Fr. Kyrillos’ Comments and Confessions
This month I have to confess to you that I began to write this article with trepidation in my heart. We have completed one year of encounters together, I, writing these monthly pages, and you, reading them. Thanks be to Our God, the Father, the Son and the Holy Spirit: the Trinity one in essence and undivided!
There is trepidation in my heart. I am a year older. Many of my friends and relatives, even those younger than me, have left already this temporal life. Many of my parishioners, and even spiritual children, now have been transcribed from the list of health, salvation and visitation to the list for the blessed memory and forgiveness of their sins. I had joined them in their intimate cares of joy or affliction. I had comforted, encouraged, warned, praised, and guided them in the dark night that is this life, even when it is lived with shining Faith. They are now the eternal memory of the Church, their Mother, which prays unceasingly:
“Lord, give rest to the souls of thy departed servants who have fallen asleep in the Lord from all the ends of the world,… for there is no man who liveth and sinneth not…”
There is trepidation in my heart because when I remember them, the Holy Church reminds me that at any moment I shall be called to leave. And this is sure without doubt. When we arrive at sixty and beyond any extra is a bonus. Any birthday is counted not from the length of the past but the shortening to the future. To think of our death is to meditate with coolness and wisdom. A year ago, in my first Comments and Confessions, I suggested how important it was to pinpoint those things that we shall take with us. According to my own examination, it is clear that all that will go with me will be my thoughts, words and actions that I, throughout my life, have had, said, or done and, also, all that I should have thought, should have said or should have done but I did not. All and each of these events in my life, at the end of it, will have constituted the stones with which my persona has been built up. And this persona is the one, which is going to be judged by Jesus Christ.
The cause of this trepidation in my heart is the vision of me being seen in front of the throne of Jesus Christ to be judged. Last year (2001), in August’s Newsletter, I wrote:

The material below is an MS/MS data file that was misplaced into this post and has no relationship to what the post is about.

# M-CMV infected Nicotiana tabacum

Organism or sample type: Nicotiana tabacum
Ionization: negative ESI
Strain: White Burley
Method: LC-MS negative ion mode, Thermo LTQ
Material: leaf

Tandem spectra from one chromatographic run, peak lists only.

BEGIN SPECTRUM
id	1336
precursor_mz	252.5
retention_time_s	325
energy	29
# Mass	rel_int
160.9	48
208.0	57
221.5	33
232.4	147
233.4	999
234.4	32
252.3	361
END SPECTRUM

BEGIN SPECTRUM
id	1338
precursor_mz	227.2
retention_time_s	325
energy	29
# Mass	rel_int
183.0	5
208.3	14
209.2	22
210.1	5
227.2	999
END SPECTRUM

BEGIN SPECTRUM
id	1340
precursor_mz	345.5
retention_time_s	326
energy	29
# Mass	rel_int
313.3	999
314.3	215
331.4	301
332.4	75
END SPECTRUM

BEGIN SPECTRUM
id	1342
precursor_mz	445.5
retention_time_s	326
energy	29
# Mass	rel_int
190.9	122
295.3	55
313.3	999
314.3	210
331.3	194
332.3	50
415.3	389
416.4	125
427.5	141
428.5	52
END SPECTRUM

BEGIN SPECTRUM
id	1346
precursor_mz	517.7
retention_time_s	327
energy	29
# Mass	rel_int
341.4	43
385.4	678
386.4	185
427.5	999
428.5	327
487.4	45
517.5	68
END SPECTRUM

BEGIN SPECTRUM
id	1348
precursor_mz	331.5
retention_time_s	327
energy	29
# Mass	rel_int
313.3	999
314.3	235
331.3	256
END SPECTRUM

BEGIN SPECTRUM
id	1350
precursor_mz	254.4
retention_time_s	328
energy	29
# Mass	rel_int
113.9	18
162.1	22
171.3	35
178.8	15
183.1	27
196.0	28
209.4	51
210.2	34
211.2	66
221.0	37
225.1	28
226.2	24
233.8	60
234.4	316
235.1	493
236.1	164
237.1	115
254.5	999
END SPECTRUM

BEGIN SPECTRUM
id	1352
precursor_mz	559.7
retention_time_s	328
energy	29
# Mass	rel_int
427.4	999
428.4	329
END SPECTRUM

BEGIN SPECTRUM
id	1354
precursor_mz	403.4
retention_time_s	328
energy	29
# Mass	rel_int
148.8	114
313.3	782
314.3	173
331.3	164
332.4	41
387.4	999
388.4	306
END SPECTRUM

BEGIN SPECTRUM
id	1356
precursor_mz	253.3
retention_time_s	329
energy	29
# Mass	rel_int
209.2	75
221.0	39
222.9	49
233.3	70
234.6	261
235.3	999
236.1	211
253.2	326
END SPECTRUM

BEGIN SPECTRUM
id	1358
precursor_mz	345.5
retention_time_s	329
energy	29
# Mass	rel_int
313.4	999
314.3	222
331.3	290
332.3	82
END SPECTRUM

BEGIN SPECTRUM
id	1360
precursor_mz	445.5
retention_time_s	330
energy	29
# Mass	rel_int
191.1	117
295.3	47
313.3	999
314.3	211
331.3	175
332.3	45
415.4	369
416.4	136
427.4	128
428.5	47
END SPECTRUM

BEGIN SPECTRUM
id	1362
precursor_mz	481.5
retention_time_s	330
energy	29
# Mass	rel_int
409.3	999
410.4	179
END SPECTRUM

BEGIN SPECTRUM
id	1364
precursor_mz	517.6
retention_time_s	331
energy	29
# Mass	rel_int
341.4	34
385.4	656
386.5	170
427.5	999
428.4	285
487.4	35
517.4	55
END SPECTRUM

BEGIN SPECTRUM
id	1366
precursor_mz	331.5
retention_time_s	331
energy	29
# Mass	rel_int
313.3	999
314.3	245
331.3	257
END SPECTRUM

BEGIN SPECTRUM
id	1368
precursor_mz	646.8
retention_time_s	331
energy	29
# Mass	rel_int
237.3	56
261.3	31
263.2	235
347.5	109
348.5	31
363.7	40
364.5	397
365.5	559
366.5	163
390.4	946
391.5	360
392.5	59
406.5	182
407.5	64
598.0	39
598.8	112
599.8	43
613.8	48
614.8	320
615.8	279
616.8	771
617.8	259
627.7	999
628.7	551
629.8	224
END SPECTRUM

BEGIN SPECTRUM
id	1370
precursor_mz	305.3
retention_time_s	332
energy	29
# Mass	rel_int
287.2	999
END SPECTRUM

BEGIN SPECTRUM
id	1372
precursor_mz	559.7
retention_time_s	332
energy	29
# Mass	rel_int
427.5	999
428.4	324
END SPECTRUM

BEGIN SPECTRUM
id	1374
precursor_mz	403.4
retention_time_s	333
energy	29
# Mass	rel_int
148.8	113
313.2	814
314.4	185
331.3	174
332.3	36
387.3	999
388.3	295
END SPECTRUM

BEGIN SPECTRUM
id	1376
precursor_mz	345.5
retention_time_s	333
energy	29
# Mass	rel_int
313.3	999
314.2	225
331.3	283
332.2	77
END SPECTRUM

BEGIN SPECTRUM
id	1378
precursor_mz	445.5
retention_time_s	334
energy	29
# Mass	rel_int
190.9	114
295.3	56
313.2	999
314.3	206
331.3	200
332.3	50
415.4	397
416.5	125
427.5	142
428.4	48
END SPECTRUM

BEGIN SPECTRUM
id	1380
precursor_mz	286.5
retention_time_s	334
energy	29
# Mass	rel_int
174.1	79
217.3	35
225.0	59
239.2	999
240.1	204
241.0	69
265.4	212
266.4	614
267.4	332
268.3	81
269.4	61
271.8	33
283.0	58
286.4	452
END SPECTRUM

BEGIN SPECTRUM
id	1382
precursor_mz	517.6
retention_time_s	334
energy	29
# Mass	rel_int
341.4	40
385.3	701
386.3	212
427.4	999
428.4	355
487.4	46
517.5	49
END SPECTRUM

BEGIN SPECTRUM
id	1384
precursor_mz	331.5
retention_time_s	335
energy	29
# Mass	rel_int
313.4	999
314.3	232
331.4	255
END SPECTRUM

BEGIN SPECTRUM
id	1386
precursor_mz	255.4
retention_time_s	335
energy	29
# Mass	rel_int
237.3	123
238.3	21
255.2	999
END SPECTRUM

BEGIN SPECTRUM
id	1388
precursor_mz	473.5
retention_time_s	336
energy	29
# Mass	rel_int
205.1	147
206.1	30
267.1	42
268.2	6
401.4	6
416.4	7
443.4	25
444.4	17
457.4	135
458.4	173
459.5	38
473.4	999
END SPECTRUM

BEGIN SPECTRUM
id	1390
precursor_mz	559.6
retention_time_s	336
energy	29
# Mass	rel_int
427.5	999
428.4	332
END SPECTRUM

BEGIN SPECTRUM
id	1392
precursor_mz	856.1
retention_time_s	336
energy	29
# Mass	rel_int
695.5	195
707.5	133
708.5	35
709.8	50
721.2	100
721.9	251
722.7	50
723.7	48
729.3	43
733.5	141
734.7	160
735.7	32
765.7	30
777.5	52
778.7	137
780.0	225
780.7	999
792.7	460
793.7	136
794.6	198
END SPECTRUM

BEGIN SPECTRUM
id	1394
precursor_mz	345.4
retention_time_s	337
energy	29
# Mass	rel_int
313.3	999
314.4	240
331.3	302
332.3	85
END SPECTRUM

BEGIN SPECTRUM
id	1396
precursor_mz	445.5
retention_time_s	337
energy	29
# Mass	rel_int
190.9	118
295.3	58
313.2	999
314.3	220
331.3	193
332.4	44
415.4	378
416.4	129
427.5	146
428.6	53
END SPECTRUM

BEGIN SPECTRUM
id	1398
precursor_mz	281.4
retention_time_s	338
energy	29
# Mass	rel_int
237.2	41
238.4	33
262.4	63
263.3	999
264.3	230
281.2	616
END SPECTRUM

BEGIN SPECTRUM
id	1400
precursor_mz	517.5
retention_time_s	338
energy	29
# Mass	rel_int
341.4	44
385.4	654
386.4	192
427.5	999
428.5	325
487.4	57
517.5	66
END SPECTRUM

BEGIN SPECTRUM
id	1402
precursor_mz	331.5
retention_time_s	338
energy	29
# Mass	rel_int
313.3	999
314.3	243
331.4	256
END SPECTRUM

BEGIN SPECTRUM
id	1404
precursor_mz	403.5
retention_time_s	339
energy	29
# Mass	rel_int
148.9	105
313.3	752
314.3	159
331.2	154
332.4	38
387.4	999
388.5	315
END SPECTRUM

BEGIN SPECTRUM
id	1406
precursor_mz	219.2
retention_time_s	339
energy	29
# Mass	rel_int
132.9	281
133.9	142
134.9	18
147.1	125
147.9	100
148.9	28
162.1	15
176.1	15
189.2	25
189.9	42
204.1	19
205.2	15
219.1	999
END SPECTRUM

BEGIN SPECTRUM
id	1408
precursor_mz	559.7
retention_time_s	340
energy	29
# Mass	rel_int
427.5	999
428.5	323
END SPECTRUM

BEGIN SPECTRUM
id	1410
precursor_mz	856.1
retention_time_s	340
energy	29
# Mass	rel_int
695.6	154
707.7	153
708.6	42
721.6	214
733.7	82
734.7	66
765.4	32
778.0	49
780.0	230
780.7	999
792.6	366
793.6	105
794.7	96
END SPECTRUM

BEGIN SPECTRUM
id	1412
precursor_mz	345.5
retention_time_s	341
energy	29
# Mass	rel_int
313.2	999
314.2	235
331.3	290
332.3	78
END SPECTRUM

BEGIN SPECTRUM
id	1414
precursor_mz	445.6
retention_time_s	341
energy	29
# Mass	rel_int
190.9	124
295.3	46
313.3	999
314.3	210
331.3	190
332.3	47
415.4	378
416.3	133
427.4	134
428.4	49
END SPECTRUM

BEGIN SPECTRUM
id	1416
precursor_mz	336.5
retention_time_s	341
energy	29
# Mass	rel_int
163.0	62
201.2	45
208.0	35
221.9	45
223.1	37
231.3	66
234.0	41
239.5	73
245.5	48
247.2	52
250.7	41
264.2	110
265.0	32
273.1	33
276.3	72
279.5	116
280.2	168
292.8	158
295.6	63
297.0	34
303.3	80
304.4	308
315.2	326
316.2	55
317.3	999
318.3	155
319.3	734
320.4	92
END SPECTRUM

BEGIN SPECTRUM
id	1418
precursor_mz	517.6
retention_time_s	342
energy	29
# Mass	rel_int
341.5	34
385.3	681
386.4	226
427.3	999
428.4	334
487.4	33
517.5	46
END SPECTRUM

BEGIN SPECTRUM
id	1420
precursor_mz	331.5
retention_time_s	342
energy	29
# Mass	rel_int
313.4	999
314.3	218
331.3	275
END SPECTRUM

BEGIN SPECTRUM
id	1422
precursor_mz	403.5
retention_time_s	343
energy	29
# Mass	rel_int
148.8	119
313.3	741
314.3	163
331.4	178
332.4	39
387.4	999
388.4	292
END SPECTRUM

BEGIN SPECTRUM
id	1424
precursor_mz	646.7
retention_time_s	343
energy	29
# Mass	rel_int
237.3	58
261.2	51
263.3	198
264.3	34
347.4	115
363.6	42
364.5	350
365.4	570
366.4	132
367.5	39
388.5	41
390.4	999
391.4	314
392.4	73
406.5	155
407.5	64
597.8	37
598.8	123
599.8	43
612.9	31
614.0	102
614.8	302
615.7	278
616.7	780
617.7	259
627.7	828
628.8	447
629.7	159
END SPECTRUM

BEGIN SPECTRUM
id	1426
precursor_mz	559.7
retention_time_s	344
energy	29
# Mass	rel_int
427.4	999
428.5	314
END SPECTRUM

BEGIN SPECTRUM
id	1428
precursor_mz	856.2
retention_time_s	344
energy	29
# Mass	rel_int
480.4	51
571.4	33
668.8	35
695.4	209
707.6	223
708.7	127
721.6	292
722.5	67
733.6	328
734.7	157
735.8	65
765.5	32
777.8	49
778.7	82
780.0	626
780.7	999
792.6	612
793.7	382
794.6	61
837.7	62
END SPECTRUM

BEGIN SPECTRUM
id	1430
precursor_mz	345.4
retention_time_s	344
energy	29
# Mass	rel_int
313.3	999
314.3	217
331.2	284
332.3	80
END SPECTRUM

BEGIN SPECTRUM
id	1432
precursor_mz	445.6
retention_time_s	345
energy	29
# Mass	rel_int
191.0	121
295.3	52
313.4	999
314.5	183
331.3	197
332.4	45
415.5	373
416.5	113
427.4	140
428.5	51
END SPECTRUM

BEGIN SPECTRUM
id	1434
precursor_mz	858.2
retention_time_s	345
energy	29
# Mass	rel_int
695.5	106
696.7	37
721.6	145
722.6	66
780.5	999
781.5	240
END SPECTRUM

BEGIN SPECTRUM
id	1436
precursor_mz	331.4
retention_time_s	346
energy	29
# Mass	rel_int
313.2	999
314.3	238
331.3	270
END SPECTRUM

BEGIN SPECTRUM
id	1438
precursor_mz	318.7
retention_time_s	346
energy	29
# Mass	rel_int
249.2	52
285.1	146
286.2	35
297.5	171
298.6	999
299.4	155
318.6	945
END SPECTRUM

“We do not know the when and the where, or how bodily, but we are left free how to prepare, how to accomplish our death in the presence of God.”
Then, also, I was quoting to you the words of your Patron Saint Anthony The Great, who gave us the clue to prepare for our death that is to have communion with God. He said that that is possible in spite of the immense difference between God and us if we understand how it is possible. That is the great secret-μυστήριον.
Indeed it is a secret that we have to uncover or discover. If a man is ignorant of God, he/she will have to make a series of questions somehow different than the man who is a Christian. This one has the secret way to God in the Holy Church; therefore his method will be to uncover the holy mysteries, or secrets. Some of them are the Sacraments. I say some of them because in academic theology-through the influence of the Latin Church-it is said that they are seven. However, if we take the word mystery a little less technically and much more openly, we could call so to any way of thinking, speaking, doing or abstaining that unite us with God according to the Church. For example the way of living of Saint Anthony the Great is a mystery, is sacramental. If we look at it with academic theological eyes, we make a conceptual abstraction and call it monastic. If we look at it with the eyes of the ordinary man, like you and me, we see a man totally dedicated to believe in God and love God up to the total obedience to what God has commanded through Jesus Christ.